Textile ministry to look at possibility of duty cut on MMF

YarnsandFibers News Bureau 2015-07-07 15:00:00 – Chennai

The textile ministry in consultation with the finance and revenue departments to look at the possibility of a duty cut on man-made fibre as high cost of key raw material for manufacturing blended garments is making Indian goods uncompetitive in the global market. Each year, nearly Rs . 900 crore worth of man-made fibre material is imported by garment makers.

The textile industry has been intensely lobbying for duty cuts on both domestic and import fronts, had been given hope during the previous year's budget, but the decision is yet to arrive.

SK Panda, secretary, ministry of textiles said that they are pursuing the matter with the ministry of finance. Since the proposal is for a rate cut, which is an issue of revenue loss for the government, it is taking time.

According to World Trade Organisation data, among southeast Asian nations, India has 5-10 percent customs duty on many of the fibres, but its competition countries such as Thailand, Indonesia and Vietnam have lower duty structures ranging from zero to 5 percent.

While, man-made fibre draws an excise duty of 12.5 percent, it has elaborate import restrictions, leading to a cumulative duty of 29 percent. Viscose fibre, one of the most common man-made fibres, attracts an anti-dumping duty, which takes its total duty up to 46.3 percent.

The cost of one kilo of viscose fibre is around Rs . 155, while the same material costing Rs. 111 in China, expressed in Rs will cost Indian currency. Taking into account the import duty on the fibre, foreign shipments cost as much as the Indian produce.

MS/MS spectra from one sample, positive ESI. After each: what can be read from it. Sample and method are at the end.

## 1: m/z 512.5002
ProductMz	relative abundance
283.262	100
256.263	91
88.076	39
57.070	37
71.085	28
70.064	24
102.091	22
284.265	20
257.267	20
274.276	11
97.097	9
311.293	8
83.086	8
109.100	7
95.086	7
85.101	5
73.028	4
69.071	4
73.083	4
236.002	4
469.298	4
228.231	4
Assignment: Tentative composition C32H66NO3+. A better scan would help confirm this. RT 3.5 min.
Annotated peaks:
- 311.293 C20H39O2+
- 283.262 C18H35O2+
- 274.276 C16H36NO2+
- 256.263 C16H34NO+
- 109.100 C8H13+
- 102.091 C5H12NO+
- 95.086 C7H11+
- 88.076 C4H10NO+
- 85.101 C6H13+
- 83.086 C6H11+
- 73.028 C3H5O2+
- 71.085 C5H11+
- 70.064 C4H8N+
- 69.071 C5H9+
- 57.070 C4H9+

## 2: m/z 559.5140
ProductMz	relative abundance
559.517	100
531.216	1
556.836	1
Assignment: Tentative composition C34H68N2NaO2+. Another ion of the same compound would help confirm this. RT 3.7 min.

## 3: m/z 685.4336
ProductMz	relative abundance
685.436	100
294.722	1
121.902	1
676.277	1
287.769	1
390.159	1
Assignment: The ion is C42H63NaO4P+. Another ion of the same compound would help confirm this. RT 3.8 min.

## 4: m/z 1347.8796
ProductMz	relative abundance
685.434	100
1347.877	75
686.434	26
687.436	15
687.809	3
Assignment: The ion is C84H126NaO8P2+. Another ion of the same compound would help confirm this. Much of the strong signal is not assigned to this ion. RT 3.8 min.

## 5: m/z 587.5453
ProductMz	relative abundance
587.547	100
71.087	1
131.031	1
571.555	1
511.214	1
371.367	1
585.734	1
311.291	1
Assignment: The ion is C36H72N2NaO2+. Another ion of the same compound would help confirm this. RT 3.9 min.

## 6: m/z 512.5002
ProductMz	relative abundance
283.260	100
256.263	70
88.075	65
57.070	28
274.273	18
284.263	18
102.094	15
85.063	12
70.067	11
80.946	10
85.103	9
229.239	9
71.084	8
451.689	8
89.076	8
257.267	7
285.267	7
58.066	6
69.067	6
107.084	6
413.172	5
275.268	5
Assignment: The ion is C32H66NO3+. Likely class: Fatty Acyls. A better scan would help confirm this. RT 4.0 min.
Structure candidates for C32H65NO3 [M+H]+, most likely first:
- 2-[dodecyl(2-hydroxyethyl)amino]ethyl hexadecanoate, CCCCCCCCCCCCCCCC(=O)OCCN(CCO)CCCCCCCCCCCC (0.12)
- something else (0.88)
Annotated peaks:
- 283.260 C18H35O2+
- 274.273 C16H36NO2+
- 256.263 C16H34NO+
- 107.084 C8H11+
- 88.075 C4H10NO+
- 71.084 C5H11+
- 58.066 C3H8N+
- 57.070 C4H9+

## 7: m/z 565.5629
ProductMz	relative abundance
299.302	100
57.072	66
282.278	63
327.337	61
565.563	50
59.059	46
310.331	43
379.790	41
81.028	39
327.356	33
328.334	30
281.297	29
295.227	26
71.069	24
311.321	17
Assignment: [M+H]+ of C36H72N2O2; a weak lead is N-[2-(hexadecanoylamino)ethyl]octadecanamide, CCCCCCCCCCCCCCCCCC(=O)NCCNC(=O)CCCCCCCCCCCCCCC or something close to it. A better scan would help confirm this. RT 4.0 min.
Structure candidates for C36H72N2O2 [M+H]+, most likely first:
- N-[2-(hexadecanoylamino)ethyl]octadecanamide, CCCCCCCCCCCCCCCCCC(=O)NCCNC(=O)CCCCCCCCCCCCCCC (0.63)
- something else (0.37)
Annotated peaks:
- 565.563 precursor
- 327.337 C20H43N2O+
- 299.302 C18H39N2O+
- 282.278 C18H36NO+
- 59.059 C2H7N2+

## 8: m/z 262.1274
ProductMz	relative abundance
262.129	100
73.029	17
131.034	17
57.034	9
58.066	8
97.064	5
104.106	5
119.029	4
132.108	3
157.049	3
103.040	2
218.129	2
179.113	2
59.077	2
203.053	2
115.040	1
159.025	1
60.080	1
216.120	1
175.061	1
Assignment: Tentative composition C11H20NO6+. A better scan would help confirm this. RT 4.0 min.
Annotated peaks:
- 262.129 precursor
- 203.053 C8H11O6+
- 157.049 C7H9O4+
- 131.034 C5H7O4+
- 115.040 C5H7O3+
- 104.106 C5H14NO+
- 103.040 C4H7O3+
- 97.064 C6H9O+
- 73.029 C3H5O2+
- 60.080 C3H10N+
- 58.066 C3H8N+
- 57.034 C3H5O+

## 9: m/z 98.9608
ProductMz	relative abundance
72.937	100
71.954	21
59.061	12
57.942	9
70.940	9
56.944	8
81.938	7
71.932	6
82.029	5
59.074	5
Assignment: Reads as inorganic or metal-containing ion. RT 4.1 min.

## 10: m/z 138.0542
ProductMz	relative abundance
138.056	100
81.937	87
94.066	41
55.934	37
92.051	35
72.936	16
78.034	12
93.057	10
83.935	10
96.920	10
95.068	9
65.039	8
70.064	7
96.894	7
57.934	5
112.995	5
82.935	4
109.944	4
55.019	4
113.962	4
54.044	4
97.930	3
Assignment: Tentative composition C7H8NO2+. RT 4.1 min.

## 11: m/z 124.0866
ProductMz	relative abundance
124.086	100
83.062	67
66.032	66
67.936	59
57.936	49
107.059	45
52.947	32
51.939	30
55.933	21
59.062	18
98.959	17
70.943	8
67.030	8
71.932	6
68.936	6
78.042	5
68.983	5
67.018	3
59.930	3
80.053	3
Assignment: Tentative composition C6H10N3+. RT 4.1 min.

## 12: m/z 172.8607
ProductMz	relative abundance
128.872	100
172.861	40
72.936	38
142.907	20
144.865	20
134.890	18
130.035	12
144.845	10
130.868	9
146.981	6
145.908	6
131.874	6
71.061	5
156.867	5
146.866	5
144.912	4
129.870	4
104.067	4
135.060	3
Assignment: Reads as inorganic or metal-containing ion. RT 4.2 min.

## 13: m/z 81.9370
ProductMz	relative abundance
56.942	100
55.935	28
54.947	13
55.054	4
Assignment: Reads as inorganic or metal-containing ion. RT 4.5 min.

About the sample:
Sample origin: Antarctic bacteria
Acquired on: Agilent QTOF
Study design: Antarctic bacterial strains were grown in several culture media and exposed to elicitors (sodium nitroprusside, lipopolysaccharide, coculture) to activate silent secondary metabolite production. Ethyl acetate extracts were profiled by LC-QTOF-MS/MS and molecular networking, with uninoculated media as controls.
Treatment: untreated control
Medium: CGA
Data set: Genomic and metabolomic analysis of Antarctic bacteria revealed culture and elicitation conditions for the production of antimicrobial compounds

Tonnes of the material are being imported by Indian garment makers as the global market for blended garments is surging and there are not enough Indian suppliers. India exported Rs . 2,480 crore worth of man made fibre goods in April this year, a drop of 6 percent compared with the same period last year.

Indian clientele for garments includes global retailers such as Walmart, British clothing company Next, German and fashion retailers, Oliver.

Textile entrepreneur Milton John, whose Cotton Blossom India exports finished garments worth Rs. 200 crore annually, lost key client Walmart to a Cambodian competitor last month purely because of over high costs of sourcing associated with India-made blended garments.

According to Prabhu Damodharan, secretary, Indian Texpreneurs Federation, due to high input costs, Indian exporters are losing business as a lot of orders have started shifting to southeast Asian nations now.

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